Be sure about one thing: in my very humble opinion it is not like Berlusconi would not deserve some kind of punishment, for the damage he has caused to my country. But violence is not the way.

Yesterday's attack to the Italian premier by a deranged person with mental problems would not deserve much commentary, were it not for what really brought the hand of the assailer up and forward. There is, indeed, a climate of hatred in Italy these days. But who is responsible for it ? And what can we expect next ?

Politicians are used to employ strong words to distinguish their at times minimally different position from those of their colleagues; and in a situation where real differences emerge, and institutional conflicts are exacerbated by a real democratic emergency, it is unavoidable that the pitch of their voices grow even further.

So who is responsible for this daily bombardment ? I am sorry for being very predictable, but I claim that Berlusconi himself is the main source. His imperative is today to save himself in the only few remaining trials which his troop of lawyers could not bring to fail with all the other means, after a string of sapiently machined expiration of time limits of the trials, exceptions, challenges of judges, laws forced through the parliament which depenalized the alleged offences, and a few trials which ended nowhere because of lack of concrete proofs. And Berlusconi is very worried, because the only way to avert a sure conviction in a crystal-clear case of corruption is to force yet another ad-personam law through the two parliament chambers, despite a similar law has just been canceled by the Italian Constitutional Court.

The clash of powers is nerve-wrecking for everybody. By trying to steer the political agenda to suit his own needs, the Italian premier has already totally alienated his second-best ally, Gianfranco Fini. Fini sits at the presidency of the Camera dei Deputati (the Italian lower chamber), and despite his own love for power, he seems unwilling to continue to play the puppet as the rest of the government members keep doing regardless of the amount of contortions of the threads above their heads. And despite attempts at calming down matters, Italy's President of the Republic Giorgio Napolitano is himself under heavy attack from Berlusconi. The premier has understood that a preventive war aimed at undermining the legitimacy of Napolitano is the only way to win the political battle.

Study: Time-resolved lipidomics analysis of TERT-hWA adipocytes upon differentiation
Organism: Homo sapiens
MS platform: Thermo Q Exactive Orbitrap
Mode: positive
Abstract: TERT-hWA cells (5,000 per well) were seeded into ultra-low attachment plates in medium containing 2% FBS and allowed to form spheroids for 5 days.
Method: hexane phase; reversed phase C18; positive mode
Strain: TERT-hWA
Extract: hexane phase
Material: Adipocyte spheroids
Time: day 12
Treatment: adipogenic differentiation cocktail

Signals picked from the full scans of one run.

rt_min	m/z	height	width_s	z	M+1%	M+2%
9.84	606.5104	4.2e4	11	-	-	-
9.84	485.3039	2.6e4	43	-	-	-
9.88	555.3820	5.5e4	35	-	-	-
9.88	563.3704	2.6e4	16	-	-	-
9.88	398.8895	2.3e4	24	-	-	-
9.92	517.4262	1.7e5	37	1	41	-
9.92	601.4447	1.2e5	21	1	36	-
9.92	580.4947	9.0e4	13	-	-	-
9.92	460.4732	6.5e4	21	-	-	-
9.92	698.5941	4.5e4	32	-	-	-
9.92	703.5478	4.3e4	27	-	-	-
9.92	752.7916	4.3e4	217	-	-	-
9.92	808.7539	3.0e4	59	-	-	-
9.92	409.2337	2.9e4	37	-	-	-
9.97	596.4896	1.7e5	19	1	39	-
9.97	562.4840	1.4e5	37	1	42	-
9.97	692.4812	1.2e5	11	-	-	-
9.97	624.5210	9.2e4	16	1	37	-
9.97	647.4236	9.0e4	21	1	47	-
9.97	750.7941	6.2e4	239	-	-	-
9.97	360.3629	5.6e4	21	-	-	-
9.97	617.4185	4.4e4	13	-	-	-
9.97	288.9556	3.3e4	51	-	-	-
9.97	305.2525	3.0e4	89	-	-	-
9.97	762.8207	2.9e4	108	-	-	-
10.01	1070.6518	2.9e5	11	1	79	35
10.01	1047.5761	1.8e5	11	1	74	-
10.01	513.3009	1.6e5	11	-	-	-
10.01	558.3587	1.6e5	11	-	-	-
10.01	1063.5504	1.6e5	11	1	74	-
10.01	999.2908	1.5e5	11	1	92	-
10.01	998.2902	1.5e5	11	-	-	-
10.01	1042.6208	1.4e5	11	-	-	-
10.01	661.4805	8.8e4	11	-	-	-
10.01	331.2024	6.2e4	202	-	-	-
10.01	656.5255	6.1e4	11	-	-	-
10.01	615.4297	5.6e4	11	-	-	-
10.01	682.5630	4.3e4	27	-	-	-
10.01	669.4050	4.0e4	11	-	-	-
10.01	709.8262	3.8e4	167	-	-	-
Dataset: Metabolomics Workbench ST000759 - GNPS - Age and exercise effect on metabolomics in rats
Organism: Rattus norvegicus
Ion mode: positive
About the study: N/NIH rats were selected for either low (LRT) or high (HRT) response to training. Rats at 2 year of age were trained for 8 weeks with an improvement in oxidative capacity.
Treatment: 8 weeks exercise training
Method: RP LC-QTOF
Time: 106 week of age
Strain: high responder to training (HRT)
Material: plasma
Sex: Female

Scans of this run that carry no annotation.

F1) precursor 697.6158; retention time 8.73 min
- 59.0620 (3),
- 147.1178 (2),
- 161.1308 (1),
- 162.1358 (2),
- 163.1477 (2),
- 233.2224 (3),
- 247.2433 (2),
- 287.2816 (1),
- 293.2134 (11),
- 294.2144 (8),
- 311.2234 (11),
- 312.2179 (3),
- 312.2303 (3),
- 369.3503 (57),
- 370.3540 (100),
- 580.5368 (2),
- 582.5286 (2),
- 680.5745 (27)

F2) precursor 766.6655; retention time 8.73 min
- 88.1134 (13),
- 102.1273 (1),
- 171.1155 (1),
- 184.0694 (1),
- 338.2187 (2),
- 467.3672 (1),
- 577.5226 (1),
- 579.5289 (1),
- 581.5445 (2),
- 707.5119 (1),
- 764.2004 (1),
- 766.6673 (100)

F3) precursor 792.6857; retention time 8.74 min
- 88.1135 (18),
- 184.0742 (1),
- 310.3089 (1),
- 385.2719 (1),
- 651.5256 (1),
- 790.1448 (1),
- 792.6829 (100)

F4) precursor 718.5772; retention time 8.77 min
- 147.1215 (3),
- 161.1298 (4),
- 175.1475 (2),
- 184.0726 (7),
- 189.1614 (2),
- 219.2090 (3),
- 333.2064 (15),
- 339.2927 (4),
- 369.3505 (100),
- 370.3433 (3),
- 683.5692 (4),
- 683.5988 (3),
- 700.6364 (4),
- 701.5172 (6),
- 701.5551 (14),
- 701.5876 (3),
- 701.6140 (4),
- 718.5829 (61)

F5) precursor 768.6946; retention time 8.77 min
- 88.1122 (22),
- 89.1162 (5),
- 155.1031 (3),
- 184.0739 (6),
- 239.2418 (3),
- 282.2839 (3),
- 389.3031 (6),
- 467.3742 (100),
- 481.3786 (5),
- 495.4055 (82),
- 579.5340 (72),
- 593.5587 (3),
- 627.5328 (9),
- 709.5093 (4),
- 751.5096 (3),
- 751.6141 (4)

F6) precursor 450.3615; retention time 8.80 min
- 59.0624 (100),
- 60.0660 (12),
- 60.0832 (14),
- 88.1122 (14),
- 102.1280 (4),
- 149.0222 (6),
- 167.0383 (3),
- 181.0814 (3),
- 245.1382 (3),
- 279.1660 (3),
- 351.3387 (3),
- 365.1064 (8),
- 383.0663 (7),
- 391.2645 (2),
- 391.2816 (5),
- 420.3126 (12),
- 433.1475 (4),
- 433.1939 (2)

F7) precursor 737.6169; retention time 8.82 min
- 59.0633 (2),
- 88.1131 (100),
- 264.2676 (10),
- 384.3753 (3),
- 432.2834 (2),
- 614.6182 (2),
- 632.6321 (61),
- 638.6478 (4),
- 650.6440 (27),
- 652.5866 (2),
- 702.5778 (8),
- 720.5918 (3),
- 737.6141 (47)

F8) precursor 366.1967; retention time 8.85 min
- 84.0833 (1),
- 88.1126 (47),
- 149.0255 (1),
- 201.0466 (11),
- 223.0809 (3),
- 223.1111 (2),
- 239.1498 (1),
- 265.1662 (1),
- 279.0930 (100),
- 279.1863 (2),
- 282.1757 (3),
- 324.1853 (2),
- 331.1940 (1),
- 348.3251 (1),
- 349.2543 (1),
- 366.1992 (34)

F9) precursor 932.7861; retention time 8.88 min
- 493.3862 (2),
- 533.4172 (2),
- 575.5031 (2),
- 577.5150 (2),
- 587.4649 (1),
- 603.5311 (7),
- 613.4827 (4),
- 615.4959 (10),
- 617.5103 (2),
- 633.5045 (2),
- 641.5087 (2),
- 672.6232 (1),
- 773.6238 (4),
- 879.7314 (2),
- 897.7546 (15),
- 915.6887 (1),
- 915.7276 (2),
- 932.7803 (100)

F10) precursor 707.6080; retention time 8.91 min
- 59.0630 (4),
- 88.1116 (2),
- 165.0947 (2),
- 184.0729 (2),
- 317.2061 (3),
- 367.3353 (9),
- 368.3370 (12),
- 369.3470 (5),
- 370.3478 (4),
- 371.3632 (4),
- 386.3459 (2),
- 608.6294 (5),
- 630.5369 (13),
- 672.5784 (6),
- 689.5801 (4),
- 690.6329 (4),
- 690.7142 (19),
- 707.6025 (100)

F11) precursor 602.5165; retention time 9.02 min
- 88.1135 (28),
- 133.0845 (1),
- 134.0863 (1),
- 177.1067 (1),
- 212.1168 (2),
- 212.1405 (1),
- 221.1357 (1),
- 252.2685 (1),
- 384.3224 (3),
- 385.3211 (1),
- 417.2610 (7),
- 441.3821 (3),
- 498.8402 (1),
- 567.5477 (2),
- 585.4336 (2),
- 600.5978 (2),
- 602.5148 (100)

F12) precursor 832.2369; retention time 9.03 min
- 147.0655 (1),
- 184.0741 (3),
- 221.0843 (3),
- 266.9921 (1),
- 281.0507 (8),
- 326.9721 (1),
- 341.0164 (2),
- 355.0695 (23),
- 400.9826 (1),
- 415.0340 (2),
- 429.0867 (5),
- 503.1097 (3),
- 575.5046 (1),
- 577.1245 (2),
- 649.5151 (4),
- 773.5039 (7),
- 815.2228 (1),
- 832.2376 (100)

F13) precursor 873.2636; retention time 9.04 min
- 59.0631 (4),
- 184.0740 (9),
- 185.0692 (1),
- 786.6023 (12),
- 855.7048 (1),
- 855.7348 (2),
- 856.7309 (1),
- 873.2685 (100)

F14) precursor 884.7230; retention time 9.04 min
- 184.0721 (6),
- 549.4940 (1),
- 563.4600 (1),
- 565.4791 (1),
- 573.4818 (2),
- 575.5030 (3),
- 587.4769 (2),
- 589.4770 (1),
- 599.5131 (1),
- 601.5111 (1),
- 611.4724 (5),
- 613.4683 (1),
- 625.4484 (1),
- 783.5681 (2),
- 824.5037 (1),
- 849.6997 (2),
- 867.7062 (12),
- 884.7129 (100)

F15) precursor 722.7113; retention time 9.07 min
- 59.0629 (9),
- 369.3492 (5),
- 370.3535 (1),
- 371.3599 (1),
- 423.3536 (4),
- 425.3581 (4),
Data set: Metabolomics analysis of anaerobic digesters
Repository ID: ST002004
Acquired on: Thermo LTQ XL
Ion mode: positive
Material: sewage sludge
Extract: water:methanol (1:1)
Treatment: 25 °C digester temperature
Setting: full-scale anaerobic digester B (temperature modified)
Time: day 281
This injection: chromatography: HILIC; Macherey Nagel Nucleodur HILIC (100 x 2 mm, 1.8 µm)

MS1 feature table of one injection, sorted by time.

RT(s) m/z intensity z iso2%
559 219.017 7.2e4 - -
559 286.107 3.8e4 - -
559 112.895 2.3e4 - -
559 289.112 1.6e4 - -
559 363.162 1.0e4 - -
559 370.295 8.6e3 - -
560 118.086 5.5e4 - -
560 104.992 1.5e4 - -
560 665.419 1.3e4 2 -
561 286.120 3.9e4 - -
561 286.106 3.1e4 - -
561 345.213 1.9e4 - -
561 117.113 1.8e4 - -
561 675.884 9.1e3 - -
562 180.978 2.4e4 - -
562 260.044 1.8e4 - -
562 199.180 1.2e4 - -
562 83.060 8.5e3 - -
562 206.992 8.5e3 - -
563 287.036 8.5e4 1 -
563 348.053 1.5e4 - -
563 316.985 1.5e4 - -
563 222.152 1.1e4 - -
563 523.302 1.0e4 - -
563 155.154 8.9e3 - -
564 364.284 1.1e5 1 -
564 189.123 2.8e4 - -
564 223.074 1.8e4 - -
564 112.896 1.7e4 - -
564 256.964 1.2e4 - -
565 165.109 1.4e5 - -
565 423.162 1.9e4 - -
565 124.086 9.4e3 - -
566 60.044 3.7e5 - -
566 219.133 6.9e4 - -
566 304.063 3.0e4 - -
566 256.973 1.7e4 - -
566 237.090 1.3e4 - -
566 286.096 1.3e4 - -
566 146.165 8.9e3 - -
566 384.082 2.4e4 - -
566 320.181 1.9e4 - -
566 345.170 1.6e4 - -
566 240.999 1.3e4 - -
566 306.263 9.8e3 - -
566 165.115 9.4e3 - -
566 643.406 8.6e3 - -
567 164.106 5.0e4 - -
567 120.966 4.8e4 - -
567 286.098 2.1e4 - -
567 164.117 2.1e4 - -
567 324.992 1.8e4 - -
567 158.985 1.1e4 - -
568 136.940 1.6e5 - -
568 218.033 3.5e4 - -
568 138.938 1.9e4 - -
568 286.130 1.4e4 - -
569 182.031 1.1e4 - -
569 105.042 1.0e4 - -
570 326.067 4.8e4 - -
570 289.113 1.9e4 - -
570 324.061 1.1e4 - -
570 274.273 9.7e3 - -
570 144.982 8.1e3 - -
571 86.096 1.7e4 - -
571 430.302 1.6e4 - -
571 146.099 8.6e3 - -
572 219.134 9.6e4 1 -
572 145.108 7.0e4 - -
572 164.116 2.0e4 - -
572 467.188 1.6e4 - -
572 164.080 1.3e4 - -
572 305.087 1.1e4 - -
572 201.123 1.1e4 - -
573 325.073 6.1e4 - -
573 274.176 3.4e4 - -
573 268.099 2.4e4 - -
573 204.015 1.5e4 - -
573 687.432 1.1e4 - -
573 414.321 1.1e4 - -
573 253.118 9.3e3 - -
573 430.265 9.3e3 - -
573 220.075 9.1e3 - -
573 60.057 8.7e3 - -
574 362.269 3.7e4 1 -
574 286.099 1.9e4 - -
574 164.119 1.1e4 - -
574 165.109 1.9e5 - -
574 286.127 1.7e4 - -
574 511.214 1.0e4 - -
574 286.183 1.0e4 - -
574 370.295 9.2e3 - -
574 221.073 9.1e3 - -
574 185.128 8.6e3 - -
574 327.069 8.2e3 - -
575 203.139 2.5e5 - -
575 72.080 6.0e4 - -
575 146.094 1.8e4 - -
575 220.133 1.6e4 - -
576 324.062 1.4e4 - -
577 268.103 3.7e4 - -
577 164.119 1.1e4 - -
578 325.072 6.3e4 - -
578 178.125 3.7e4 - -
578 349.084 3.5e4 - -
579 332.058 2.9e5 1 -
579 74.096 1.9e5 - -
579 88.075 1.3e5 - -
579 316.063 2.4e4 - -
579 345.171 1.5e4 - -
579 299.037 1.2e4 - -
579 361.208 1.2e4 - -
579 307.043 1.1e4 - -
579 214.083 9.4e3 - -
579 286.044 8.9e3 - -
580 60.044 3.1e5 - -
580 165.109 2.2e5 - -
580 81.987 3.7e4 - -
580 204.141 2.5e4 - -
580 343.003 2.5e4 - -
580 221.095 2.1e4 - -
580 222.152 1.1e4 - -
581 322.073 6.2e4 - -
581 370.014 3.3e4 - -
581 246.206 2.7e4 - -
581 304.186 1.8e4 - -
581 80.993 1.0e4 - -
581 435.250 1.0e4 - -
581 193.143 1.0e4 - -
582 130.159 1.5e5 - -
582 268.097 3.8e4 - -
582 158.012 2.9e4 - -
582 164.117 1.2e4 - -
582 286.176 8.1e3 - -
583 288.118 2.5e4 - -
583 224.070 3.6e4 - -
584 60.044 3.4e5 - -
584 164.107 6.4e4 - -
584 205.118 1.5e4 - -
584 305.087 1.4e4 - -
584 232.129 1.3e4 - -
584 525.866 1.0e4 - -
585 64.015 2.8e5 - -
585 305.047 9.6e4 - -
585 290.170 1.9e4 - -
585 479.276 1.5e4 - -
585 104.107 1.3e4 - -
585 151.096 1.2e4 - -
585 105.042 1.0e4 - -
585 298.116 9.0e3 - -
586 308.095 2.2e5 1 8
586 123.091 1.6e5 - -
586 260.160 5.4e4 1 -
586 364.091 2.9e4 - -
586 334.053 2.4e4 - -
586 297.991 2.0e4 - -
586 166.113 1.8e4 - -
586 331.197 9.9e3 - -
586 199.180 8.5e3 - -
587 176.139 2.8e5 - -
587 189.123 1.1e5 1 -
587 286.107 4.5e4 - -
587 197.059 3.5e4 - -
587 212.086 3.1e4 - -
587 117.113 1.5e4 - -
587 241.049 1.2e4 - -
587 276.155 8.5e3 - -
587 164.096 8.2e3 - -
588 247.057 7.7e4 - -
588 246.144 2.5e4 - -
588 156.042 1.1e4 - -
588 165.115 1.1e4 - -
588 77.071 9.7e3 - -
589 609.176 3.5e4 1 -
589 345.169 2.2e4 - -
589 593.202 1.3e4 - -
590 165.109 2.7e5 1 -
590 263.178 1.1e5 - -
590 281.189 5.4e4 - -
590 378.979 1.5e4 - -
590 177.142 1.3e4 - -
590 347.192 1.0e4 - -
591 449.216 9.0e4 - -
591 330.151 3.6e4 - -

The reason is simple: Berlusconi needs to justify his forceful passing of a disrupting law that will cancel 20 to 30 percent of ongoing trials -including his own, ca va sans dire- in front of his electors; and the law would not be signed by the President of the Republic in a normal situation, because of its evident flaws. Hence the preventive attack to Napolitano, to the "party of the judges", to magistrates and to the opposition. No day passes without the Italian premier expressing his lamentations of being a victim in a country where communists have expressed the last three presidents, control magistrates, and conspire against him. It feels particularly strange to hear Berlusconi call "communist" Carlo Azeglio Ciampi, whom he implored for a second mandate no later than a few years ago -as we were reminded by the same former President Ciampi a few days ago.

In such a situation, it is by no means strange to see a deranged individual raise his arm against the engine of this political instability. Shortly after the incident Berlusconi himself declared he had been almost waiting for it; and he might have been sincere, for once. The wind he has seeded is becoming a tempest. In Italy we have seen organized terrorism in the seventies and eighties flourish in a situation of political tensions, and we know that it does not take long for such spectres to materialize again. It is a spiral of anger and violence we know all too well.

I believe such a turn of events has not yet happened, and I want to trust that there still is time to avoid it. The assault of yesterday night was a solitary action. I fear it might not take long, though, to witness the development of more serious, organized attacks, especially if there is no release in the political tension. And I wonder whether there is indeed some obscure, hidden force directing Italy toward a new authoritarianism. Such a plan has been attempted in the past -and it partly succeeded; but the same people who tried it then are still around. They are professionals at creating a situation, the so-called strategia della tensione (stress strategy) where citizens feel insecure and accept limits to their freedom in exchange for "safety".

Italian democracy is maybe as much at risk today as it has been in the seventies. We should stop thinking those dark times are behind us: it may happen again. I hope everybody takes a step back tomorrow. A proposal by Berlusconi's government to discuss with the opposition in the parliament the proposed changes to the judiciary system, instead than announcing that the law will be forced through, would be such a step.